Tuesday, March 4, 2008
Ernest Gary Gygax, co-creator of Dungeons & Dragons, died in his Lake Geneva, Wisconsin home on Tuesday at the age of 69 due to heart problems.
Dave Arneson's Blackmoor was the first role-playing game, a genre in which players describe their characters in thorough detail and can attempt almost any action the character plausibly could. Gygax, then a close friend of Arneson, worked with him during 1972-73 to develop the extensive set of rules (in this case three volumes) that such a game requires. This became the first edition of Dungeons & Dragons. He also fleshed out the default setting for the game, a "sword-and-sorcery" world inspired primarily by fantasy fiction such as Three Hearts and Three Lions. He then founded TSR Inc. to publish the game; although it was a runaway success, financial difficulties ultimately forced the company to sell itself to Wizards of the Coast, which currently publishes the game and is now a subsidiary of Hasbro.
Although not involved with later editions of D&D, Gygax later worked on other role-playing games and wrote fantasy novels. He also designed niche-market board games.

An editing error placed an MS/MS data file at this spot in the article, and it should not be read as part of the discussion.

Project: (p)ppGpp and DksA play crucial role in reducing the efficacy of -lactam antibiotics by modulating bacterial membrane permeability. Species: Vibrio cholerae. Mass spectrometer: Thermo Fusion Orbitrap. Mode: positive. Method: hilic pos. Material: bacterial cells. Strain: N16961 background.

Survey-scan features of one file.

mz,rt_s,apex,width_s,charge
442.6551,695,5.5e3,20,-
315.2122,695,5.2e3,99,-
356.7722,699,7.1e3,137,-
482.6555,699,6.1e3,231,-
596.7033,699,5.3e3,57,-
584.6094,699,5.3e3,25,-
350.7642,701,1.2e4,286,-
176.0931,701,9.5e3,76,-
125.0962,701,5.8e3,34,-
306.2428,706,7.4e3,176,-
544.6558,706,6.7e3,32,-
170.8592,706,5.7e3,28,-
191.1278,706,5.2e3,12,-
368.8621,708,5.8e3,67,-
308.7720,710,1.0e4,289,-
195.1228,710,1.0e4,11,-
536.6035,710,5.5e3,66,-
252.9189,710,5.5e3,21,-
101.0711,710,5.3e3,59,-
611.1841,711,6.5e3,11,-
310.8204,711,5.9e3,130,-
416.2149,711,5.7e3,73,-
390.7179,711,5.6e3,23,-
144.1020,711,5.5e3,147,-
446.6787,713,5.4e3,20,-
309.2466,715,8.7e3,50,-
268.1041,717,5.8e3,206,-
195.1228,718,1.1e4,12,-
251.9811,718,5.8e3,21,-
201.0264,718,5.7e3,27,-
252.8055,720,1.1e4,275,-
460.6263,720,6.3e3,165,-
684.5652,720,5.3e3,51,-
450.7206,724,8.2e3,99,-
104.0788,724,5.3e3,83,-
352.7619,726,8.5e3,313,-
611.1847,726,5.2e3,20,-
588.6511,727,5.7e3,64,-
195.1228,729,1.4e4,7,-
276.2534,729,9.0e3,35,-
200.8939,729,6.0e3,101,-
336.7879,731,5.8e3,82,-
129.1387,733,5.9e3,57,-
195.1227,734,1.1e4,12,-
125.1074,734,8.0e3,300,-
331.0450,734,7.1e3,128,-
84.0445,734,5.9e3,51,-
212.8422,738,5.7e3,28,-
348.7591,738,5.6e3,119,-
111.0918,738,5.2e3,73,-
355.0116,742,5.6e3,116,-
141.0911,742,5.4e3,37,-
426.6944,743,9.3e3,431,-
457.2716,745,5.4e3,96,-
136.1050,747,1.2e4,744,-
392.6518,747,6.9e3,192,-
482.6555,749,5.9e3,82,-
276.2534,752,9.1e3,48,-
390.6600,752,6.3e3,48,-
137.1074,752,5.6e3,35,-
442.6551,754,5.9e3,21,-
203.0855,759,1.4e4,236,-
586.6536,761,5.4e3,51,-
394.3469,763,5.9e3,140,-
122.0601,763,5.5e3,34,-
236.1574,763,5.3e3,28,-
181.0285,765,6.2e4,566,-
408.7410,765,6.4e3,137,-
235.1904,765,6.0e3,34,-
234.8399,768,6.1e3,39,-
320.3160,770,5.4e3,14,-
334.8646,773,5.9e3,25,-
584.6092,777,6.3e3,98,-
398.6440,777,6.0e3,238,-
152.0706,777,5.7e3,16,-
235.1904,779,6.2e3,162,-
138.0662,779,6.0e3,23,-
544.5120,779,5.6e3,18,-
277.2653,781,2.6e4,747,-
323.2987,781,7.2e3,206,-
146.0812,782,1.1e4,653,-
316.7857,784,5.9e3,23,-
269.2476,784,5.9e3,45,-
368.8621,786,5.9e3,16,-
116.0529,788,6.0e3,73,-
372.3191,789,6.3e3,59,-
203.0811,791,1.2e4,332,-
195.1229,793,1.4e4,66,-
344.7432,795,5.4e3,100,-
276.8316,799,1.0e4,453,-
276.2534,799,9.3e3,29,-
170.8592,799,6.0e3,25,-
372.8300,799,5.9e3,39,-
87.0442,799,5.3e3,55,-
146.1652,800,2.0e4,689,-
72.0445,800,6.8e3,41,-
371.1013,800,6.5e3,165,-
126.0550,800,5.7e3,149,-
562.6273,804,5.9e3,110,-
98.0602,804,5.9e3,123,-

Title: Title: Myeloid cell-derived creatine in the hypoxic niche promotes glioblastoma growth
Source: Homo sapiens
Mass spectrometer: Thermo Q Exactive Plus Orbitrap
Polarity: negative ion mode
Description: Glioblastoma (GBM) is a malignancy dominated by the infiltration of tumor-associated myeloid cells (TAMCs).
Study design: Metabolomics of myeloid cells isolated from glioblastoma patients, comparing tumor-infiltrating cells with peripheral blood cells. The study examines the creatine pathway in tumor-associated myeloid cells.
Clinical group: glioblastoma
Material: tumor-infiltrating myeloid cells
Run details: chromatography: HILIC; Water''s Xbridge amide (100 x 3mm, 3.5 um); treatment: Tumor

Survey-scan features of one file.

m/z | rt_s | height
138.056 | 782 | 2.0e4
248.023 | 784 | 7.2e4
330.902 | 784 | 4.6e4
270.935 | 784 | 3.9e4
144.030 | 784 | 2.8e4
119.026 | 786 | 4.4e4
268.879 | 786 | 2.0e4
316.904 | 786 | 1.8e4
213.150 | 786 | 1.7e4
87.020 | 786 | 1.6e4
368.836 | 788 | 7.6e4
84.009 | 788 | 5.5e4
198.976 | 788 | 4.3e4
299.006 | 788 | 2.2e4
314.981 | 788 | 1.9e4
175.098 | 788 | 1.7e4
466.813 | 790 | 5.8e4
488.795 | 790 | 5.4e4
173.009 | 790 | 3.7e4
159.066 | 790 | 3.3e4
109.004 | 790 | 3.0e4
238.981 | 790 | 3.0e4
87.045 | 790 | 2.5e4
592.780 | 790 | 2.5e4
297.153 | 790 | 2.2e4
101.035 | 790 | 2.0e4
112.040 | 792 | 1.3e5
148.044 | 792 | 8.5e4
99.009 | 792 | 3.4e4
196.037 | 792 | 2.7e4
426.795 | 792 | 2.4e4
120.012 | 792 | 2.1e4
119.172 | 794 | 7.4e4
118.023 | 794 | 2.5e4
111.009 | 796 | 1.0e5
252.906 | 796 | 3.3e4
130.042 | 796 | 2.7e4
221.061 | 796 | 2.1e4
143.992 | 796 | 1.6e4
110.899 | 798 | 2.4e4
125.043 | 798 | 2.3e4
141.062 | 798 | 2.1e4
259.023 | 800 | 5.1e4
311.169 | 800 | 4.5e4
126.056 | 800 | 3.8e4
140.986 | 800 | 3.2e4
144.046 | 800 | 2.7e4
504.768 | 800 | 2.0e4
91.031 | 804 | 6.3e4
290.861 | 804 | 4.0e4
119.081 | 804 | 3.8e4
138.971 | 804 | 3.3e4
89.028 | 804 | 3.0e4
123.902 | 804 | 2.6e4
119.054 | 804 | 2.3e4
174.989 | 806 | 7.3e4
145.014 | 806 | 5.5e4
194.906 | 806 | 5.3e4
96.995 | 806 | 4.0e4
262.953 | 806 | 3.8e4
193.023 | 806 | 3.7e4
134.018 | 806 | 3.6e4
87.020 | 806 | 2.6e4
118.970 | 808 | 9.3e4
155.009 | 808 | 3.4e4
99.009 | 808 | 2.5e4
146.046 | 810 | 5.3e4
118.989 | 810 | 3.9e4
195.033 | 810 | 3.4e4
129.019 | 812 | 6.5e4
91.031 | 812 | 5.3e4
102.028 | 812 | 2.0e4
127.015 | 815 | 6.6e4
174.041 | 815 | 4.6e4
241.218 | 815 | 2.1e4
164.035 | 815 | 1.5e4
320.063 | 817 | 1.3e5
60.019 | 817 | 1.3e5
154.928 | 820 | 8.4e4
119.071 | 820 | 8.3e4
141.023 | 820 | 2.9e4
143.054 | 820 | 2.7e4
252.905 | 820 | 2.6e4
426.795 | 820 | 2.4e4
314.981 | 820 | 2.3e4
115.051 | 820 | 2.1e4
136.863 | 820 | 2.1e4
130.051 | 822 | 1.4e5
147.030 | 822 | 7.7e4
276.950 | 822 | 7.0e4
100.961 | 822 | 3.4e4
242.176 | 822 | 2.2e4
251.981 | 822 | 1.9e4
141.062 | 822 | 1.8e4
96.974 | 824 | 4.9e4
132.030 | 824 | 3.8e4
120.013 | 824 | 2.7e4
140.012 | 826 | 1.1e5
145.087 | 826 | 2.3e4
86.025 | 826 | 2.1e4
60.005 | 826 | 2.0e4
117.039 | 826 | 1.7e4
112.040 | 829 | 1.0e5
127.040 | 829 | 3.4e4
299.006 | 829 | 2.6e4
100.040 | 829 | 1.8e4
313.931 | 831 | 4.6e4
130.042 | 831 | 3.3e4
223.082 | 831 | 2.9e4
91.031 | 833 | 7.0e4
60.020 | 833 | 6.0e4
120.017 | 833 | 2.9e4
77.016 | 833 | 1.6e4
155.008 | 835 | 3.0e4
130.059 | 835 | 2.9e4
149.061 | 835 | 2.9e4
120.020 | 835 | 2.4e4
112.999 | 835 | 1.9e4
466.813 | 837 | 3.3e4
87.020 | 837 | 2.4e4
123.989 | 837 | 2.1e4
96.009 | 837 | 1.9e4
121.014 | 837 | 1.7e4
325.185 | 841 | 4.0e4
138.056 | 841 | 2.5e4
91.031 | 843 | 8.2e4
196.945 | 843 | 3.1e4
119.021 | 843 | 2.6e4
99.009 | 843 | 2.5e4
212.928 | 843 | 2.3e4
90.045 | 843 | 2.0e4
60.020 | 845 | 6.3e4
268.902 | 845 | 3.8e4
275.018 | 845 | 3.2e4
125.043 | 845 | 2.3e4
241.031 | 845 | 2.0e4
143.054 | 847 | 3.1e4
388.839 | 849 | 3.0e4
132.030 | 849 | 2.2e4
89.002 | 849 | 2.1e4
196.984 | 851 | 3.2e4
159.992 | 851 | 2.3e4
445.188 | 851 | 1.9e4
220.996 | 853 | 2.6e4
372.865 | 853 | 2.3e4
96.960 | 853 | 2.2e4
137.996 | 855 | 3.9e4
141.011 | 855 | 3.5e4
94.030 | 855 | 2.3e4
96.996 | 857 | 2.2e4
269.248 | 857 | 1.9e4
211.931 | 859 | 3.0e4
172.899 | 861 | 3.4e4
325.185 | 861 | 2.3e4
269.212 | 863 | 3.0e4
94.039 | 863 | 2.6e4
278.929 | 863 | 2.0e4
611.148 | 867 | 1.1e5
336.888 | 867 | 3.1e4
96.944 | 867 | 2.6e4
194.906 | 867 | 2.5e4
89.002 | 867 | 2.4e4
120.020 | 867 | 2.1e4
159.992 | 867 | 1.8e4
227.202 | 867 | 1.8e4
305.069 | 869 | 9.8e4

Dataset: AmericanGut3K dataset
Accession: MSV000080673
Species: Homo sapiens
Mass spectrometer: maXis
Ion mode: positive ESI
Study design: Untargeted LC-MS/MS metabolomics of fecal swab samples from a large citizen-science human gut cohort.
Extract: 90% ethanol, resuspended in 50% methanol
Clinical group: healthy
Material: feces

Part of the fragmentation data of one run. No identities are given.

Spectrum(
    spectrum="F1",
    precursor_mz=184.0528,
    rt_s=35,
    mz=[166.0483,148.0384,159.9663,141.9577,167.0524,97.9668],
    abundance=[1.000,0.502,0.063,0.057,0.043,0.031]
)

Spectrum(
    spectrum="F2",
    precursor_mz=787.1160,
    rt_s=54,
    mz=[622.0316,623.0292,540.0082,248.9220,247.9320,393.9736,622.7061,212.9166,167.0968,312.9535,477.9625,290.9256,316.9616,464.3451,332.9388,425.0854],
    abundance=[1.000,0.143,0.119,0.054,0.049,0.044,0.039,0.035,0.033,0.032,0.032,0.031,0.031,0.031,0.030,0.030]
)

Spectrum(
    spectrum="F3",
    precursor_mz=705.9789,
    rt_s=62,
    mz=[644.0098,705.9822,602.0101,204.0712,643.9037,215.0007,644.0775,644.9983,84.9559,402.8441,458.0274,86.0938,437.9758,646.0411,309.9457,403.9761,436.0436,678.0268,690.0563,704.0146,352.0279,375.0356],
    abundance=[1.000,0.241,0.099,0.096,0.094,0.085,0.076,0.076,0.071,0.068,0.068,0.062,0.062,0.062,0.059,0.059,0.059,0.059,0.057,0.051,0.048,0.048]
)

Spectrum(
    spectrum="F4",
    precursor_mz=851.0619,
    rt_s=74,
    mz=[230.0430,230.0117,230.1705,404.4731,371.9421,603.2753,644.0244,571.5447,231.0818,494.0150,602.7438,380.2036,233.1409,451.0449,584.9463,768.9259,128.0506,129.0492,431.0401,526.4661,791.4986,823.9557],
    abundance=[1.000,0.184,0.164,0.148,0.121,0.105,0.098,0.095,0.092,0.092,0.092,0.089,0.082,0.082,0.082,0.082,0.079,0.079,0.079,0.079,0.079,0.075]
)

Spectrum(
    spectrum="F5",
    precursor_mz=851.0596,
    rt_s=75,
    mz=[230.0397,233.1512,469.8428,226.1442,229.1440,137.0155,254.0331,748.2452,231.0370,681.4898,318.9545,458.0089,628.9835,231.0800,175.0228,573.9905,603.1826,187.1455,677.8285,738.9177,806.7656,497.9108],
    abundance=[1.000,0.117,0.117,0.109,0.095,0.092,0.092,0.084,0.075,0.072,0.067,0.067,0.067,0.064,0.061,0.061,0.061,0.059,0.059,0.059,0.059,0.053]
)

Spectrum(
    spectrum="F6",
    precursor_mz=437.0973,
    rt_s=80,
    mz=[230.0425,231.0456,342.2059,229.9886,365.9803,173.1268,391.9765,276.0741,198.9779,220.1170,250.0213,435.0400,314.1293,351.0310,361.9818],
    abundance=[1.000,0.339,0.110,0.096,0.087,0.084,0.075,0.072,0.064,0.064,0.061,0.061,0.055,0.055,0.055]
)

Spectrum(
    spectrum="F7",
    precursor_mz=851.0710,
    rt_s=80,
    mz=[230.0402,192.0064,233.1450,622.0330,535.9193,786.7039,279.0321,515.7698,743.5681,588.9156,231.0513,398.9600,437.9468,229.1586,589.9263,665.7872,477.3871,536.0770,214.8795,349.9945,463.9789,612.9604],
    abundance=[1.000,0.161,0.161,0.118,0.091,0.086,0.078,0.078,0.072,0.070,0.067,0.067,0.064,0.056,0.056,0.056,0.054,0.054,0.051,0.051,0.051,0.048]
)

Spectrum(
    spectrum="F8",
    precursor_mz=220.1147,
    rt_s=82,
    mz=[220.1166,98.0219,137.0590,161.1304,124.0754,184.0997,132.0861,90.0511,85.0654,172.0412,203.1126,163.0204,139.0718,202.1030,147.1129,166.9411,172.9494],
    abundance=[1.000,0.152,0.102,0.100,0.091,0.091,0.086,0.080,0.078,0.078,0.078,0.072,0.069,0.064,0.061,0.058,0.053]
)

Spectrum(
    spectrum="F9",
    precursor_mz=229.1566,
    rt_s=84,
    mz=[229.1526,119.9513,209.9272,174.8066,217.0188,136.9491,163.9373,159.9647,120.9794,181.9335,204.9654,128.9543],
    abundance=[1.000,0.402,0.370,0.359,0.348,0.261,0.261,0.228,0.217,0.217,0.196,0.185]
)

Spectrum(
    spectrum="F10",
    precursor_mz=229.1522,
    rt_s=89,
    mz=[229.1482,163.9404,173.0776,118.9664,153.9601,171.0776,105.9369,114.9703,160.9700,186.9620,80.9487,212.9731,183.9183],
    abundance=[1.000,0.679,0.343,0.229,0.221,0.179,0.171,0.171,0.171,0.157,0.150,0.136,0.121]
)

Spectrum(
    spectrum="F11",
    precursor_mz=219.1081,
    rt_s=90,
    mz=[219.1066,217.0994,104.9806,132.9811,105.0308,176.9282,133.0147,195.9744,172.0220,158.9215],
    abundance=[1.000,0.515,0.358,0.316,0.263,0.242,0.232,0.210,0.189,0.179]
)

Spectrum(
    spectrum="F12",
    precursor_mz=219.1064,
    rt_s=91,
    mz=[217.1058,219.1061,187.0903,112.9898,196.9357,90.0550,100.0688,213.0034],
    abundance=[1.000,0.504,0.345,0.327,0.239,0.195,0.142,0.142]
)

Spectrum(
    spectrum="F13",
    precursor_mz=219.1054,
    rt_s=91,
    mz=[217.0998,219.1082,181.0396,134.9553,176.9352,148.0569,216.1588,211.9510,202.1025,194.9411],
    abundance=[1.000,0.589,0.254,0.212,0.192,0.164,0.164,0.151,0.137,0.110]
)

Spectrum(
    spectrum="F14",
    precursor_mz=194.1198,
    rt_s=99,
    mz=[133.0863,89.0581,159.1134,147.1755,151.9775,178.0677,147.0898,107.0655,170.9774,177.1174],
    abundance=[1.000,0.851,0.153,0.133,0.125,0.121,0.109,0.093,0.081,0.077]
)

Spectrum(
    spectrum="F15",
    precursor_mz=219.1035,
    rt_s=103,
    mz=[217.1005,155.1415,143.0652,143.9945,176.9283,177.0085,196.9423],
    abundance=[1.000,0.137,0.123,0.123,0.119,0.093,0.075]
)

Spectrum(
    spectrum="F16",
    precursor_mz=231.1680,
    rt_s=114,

Dungeons & Dragons is considered a tabletop RPG, since it is played with pen, paper, dice and miniature figures. It inspired other tabletop RPGs (such as GURPS), as well as video RPGs (such as the Final Fantasy series). The most recent form of RPG is the massively-multiplayer online roleplaying game, such as World of Warcraft. An estimated 20 million people worldwide have played the game. Magazines, print and web comics and independent bands have been dedicated to the game, as have thousands of fan websites.
Gygax's death comes mere months before the scheduled release of the 4th Edition of D&D in June, as well as a scheduled "GM Day" among D&D fans on the internet.
== Sources ==
AP. "Dungeons & Dragons co-creator Gary Gygax dies at 69" — Star Tribune, March 4, 2008
Will Greenwald. "Gary Gygax, 1938-2008: Rest in peace, Dungeon Master" — CNET Networks, March 4, 2008
"March Fourth for GM's Day!!" — EN World, March 4, 2008